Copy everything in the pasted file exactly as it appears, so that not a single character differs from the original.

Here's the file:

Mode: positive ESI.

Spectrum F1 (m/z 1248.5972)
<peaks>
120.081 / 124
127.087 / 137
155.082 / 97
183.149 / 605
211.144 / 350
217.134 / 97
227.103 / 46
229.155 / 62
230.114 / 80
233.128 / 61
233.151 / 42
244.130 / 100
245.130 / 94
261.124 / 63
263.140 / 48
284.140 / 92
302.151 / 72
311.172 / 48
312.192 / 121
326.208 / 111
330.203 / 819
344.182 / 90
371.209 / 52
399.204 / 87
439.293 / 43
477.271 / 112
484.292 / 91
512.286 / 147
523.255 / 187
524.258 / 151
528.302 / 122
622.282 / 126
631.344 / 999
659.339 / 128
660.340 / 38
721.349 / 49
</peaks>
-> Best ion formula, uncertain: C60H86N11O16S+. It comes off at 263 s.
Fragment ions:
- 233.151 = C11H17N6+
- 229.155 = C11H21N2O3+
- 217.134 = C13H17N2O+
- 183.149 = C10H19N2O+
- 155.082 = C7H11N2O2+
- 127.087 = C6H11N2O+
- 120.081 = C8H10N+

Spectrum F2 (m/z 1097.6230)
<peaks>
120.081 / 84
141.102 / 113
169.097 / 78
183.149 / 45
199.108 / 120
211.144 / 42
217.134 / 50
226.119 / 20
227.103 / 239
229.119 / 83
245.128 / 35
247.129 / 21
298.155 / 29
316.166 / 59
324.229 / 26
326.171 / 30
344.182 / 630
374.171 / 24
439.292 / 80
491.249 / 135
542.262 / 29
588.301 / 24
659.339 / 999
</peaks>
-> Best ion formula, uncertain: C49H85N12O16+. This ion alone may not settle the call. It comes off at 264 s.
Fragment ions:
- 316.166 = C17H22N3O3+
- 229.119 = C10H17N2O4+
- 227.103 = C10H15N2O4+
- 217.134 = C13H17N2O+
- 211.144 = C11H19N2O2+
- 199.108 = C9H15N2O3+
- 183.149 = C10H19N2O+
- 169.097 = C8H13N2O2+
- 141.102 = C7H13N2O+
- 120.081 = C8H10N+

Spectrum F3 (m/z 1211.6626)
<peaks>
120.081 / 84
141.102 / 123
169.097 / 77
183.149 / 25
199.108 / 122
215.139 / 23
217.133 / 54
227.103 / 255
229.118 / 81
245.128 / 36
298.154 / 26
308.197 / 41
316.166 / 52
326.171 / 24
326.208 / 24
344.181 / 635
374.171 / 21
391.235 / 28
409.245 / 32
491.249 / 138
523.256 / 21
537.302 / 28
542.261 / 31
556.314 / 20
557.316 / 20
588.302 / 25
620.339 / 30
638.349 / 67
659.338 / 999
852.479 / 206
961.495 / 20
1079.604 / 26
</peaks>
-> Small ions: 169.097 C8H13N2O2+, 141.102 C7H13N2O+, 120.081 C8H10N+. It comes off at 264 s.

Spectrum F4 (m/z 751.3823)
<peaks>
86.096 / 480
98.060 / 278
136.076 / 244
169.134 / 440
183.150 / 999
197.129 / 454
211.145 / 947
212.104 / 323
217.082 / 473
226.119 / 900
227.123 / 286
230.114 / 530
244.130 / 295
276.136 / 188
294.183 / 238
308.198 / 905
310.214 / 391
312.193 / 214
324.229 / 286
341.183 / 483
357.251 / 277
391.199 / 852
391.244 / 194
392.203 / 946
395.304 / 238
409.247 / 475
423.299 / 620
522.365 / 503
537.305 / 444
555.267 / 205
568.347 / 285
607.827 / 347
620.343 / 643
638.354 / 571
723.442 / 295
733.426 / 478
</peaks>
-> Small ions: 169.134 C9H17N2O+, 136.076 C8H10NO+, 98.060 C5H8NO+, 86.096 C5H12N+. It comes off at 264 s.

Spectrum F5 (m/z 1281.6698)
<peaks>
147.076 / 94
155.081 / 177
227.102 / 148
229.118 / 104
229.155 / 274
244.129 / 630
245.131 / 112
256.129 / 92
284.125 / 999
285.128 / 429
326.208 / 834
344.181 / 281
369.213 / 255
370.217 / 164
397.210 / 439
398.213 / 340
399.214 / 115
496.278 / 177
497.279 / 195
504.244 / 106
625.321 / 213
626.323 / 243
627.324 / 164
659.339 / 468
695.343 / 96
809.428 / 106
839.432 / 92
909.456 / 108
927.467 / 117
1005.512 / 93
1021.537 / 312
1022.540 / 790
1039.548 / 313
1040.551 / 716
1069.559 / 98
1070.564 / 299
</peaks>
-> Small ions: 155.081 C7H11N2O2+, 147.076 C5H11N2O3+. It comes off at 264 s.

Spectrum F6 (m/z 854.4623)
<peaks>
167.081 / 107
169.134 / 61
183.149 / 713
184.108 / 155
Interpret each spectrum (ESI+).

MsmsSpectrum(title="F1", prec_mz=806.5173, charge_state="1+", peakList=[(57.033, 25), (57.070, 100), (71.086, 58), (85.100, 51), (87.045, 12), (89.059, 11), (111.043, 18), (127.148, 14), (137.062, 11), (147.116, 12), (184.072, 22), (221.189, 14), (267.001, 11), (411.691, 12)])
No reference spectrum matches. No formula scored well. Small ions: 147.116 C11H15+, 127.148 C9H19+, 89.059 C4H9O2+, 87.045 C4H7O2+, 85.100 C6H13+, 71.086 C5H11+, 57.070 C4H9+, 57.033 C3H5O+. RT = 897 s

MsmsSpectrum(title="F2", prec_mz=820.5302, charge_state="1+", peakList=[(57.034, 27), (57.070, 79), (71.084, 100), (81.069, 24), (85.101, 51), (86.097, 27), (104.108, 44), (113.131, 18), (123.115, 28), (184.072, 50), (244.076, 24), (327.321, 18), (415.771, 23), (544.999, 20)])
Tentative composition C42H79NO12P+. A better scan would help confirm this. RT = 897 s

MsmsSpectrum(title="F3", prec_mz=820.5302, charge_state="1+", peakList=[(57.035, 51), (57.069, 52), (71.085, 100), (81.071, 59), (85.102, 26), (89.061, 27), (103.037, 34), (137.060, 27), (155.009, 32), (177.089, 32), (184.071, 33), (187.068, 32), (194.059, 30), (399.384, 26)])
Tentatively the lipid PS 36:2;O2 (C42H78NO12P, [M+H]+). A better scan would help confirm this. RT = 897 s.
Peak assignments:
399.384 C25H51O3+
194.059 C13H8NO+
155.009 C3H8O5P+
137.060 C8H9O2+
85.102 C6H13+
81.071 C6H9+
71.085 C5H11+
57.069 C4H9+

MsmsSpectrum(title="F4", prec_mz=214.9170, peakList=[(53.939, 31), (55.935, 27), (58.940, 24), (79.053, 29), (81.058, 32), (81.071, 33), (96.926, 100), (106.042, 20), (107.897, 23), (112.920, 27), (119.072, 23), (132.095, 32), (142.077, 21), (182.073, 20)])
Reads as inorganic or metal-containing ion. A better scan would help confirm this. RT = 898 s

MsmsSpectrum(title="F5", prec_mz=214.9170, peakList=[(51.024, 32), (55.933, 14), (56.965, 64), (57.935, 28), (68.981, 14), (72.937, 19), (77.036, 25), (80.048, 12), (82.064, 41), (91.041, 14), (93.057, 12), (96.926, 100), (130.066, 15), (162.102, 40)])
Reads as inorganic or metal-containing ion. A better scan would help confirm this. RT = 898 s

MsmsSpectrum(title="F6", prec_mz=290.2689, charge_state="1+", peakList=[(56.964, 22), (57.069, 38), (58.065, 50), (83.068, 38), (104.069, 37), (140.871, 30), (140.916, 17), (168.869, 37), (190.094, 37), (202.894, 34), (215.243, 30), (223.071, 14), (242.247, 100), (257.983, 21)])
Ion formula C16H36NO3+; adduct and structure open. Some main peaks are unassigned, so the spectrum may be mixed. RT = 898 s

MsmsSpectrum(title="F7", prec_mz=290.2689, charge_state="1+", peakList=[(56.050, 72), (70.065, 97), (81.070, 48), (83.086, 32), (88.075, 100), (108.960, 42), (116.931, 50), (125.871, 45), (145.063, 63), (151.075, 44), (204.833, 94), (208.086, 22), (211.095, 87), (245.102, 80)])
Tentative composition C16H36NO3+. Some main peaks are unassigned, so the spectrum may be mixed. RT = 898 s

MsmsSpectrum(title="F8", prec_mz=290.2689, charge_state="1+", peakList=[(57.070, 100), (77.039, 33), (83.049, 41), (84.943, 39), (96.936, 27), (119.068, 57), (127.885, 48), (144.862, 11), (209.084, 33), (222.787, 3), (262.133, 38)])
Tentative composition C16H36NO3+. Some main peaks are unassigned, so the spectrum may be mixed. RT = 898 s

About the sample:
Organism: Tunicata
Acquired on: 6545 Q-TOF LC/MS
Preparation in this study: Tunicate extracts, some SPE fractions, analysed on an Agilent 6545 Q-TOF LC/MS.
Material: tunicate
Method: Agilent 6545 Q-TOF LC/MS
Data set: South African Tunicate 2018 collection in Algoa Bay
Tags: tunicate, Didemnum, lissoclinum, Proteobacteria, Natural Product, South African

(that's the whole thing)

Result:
Mode: positive ESI.

Spectrum F1 (m/z 1248.5972)
<peaks>
120.081 / 124
127.087 / 137
155.082 / 97
183.149 / 605
211.144 / 350
217.134 / 97
227.103 / 46
229.155 / 62
230.114 / 80
233.128 / 61
233.151 / 42
244.130 / 100
245.130 / 94
261.124 / 63
263.140 / 48
284.140 / 92
302.151 / 72
311.172 / 48
312.192 / 121
326.208 / 111
330.203 / 819
344.182 / 90
371.209 / 52
399.204 / 87
439.293 / 43
477.271 / 112
484.292 / 91
512.286 / 147
523.255 / 187
524.258 / 151
528.302 / 122
622.282 / 126
631.344 / 999
659.339 / 128
660.340 / 38
721.349 / 49
</peaks>
-> Best ion formula, uncertain: C60H86N11O16S+. It comes off at 263 s.
Fragment ions:
- 233.151 = C11H17N6+
- 229.155 = C11H21N2O3+
- 217.134 = C13H17N2O+
- 183.149 = C10H19N2O+
- 155.082 = C7H11N2O2+
- 127.087 = C6H11N2O+
- 120.081 = C8H10N+

Spectrum F2 (m/z 1097.6230)
<peaks>
120.081 / 84
141.102 / 113
169.097 / 78
183.149 / 45
199.108 / 120
211.144 / 42
217.134 / 50
226.119 / 20
227.103 / 239
229.119 / 83
245.128 / 35
247.129 / 21
298.155 / 29
316.166 / 59
324.229 / 26
326.171 / 30
344.182 / 630
374.171 / 24
439.292 / 80
491.249 / 135
542.262 / 29
588.301 / 24
659.339 / 999
</peaks>
-> Best ion formula, uncertain: C49H85N12O16+. This ion alone may not settle the call. It comes off at 264 s.
Fragment ions:
- 316.166 = C17H22N3O3+
- 229.119 = C10H17N2O4+
- 227.103 = C10H15N2O4+
- 217.134 = C13H17N2O+
- 211.144 = C11H19N2O2+
- 199.108 = C9H15N2O3+
- 183.149 = C10H19N2O+
- 169.097 = C8H13N2O2+
- 141.102 = C7H13N2O+
- 120.081 = C8H10N+

Spectrum F3 (m/z 1211.6626)
<peaks>
120.081 / 84
141.102 / 123
169.097 / 77
183.149 / 25
199.108 / 122
215.139 / 23
217.133 / 54
227.103 / 255
229.118 / 81
245.128 / 36
298.154 / 26
308.197 / 41
316.166 / 52
326.171 / 24
326.208 / 24
344.181 / 635
374.171 / 21
391.235 / 28
409.245 / 32
491.249 / 138
523.256 / 21
537.302 / 28
542.261 / 31
556.314 / 20
557.316 / 20
588.302 / 25
620.339 / 30
638.349 / 67
659.338 / 999
852.479 / 206
961.495 / 20
1079.604 / 26
</peaks>
-> Small ions: 169.097 C8H13N2O2+, 141.102 C7H13N2O+, 120.081 C8H10N+. It comes off at 264 s.

Spectrum F4 (m/z 751.3823)
<peaks>
86.096 / 480
98.060 / 278
136.076 / 244
169.134 / 440
183.150 / 999
197.129 / 454
211.145 / 947
212.104 / 323
217.082 / 473
226.119 / 900
227.123 / 286
230.114 / 530
244.130 / 295
276.136 / 188
294.183 / 238
308.198 / 905
310.214 / 391
312.193 / 214
324.229 / 286
341.183 / 483
357.251 / 277
391.199 / 852
391.244 / 194
392.203 / 946
395.304 / 238
409.247 / 475
423.299 / 620
522.365 / 503
537.305 / 444
555.267 / 205
568.347 / 285
607.827 / 347
620.343 / 643
638.354 / 571
723.442 / 295
733.426 / 478
</peaks>
-> Small ions: 169.134 C9H17N2O+, 136.076 C8H10NO+, 98.060 C5H8NO+, 86.096 C5H12N+. It comes off at 264 s.

Spectrum F5 (m/z 1281.6698)
<peaks>
147.076 / 94
155.081 / 177
227.102 / 148
229.118 / 104
229.155 / 274
244.129 / 630
245.131 / 112
256.129 / 92
284.125 / 999
285.128 / 429
326.208 / 834
344.181 / 281
369.213 / 255
370.217 / 164
397.210 / 439
398.213 / 340
399.214 / 115
496.278 / 177
497.279 / 195
504.244 / 106
625.321 / 213
626.323 / 243
627.324 / 164
659.339 / 468
695.343 / 96
809.428 / 106
839.432 / 92
909.456 / 108
927.467 / 117
1005.512 / 93
1021.537 / 312
1022.540 / 790
1039.548 / 313
1040.551 / 716
1069.559 / 98
1070.564 / 299
</peaks>
-> Small ions: 155.081 C7H11N2O2+, 147.076 C5H11N2O3+. It comes off at 264 s.

Spectrum F6 (m/z 854.4623)
<peaks>
167.081 / 107
169.134 / 61
183.149 / 713
184.108 / 155
Interpret each spectrum (ESI+).

MsmsSpectrum(title="F1", prec_mz=806.5173, charge_state="1+", peakList=[(57.033, 25), (57.070, 100), (71.086, 58), (85.100, 51), (87.045, 12), (89.059, 11), (111.043, 18), (127.148, 14), (137.062, 11), (147.116, 12), (184.072, 22), (221.189, 14), (267.001, 11), (411.691, 12)])
No reference spectrum matches. No formula scored well. Small ions: 147.116 C11H15+, 127.148 C9H19+, 89.059 C4H9O2+, 87.045 C4H7O2+, 85.100 C6H13+, 71.086 C5H11+, 57.070 C4H9+, 57.033 C3H5O+. RT = 897 s

MsmsSpectrum(title="F2", prec_mz=820.5302, charge_state="1+", peakList=[(57.034, 27), (57.070, 79), (71.084, 100), (81.069, 24), (85.101, 51), (86.097, 27), (104.108, 44), (113.131, 18), (123.115, 28), (184.072, 50), (244.076, 24), (327.321, 18), (415.771, 23), (544.999, 20)])
Tentative composition C42H79NO12P+. A better scan would help confirm this. RT = 897 s

MsmsSpectrum(title="F3", prec_mz=820.5302, charge_state="1+", peakList=[(57.035, 51), (57.069, 52), (71.085, 100), (81.071, 59), (85.102, 26), (89.061, 27), (103.037, 34), (137.060, 27), (155.009, 32), (177.089, 32), (184.071, 33), (187.068, 32), (194.059, 30), (399.384, 26)])
Tentatively the lipid PS 36:2;O2 (C42H78NO12P, [M+H]+). A better scan would help confirm this. RT = 897 s.
Peak assignments:
399.384 C25H51O3+
194.059 C13H8NO+
155.009 C3H8O5P+
137.060 C8H9O2+
85.102 C6H13+
81.071 C6H9+
71.085 C5H11+
57.069 C4H9+

MsmsSpectrum(title="F4", prec_mz=214.9170, peakList=[(53.939, 31), (55.935, 27), (58.940, 24), (79.053, 29), (81.058, 32), (81.071, 33), (96.926, 100), (106.042, 20), (107.897, 23), (112.920, 27), (119.072, 23), (132.095, 32), (142.077, 21), (182.073, 20)])
Reads as inorganic or metal-containing ion. A better scan would help confirm this. RT = 898 s

MsmsSpectrum(title="F5", prec_mz=214.9170, peakList=[(51.024, 32), (55.933, 14), (56.965, 64), (57.935, 28), (68.981, 14), (72.937, 19), (77.036, 25), (80.048, 12), (82.064, 41), (91.041, 14), (93.057, 12), (96.926, 100), (130.066, 15), (162.102, 40)])
Reads as inorganic or metal-containing ion. A better scan would help confirm this. RT = 898 s

MsmsSpectrum(title="F6", prec_mz=290.2689, charge_state="1+", peakList=[(56.964, 22), (57.069, 38), (58.065, 50), (83.068, 38), (104.069, 37), (140.871, 30), (140.916, 17), (168.869, 37), (190.094, 37), (202.894, 34), (215.243, 30), (223.071, 14), (242.247, 100), (257.983, 21)])
Ion formula C16H36NO3+; adduct and structure open. Some main peaks are unassigned, so the spectrum may be mixed. RT = 898 s

MsmsSpectrum(title="F7", prec_mz=290.2689, charge_state="1+", peakList=[(56.050, 72), (70.065, 97), (81.070, 48), (83.086, 32), (88.075, 100), (108.960, 42), (116.931, 50), (125.871, 45), (145.063, 63), (151.075, 44), (204.833, 94), (208.086, 22), (211.095, 87), (245.102, 80)])
Tentative composition C16H36NO3+. Some main peaks are unassigned, so the spectrum may be mixed. RT = 898 s

MsmsSpectrum(title="F8", prec_mz=290.2689, charge_state="1+", peakList=[(57.070, 100), (77.039, 33), (83.049, 41), (84.943, 39), (96.936, 27), (119.068, 57), (127.885, 48), (144.862, 11), (209.084, 33), (222.787, 3), (262.133, 38)])
Tentative composition C16H36NO3+. Some main peaks are unassigned, so the spectrum may be mixed. RT = 898 s

About the sample:
Organism: Tunicata
Acquired on: 6545 Q-TOF LC/MS
Preparation in this study: Tunicate extracts, some SPE fractions, analysed on an Agilent 6545 Q-TOF LC/MS.
Material: tunicate
Method: Agilent 6545 Q-TOF LC/MS
Data set: South African Tunicate 2018 collection in Algoa Bay
Tags: tunicate, Didemnum, lissoclinum, Proteobacteria, Natural Product, South African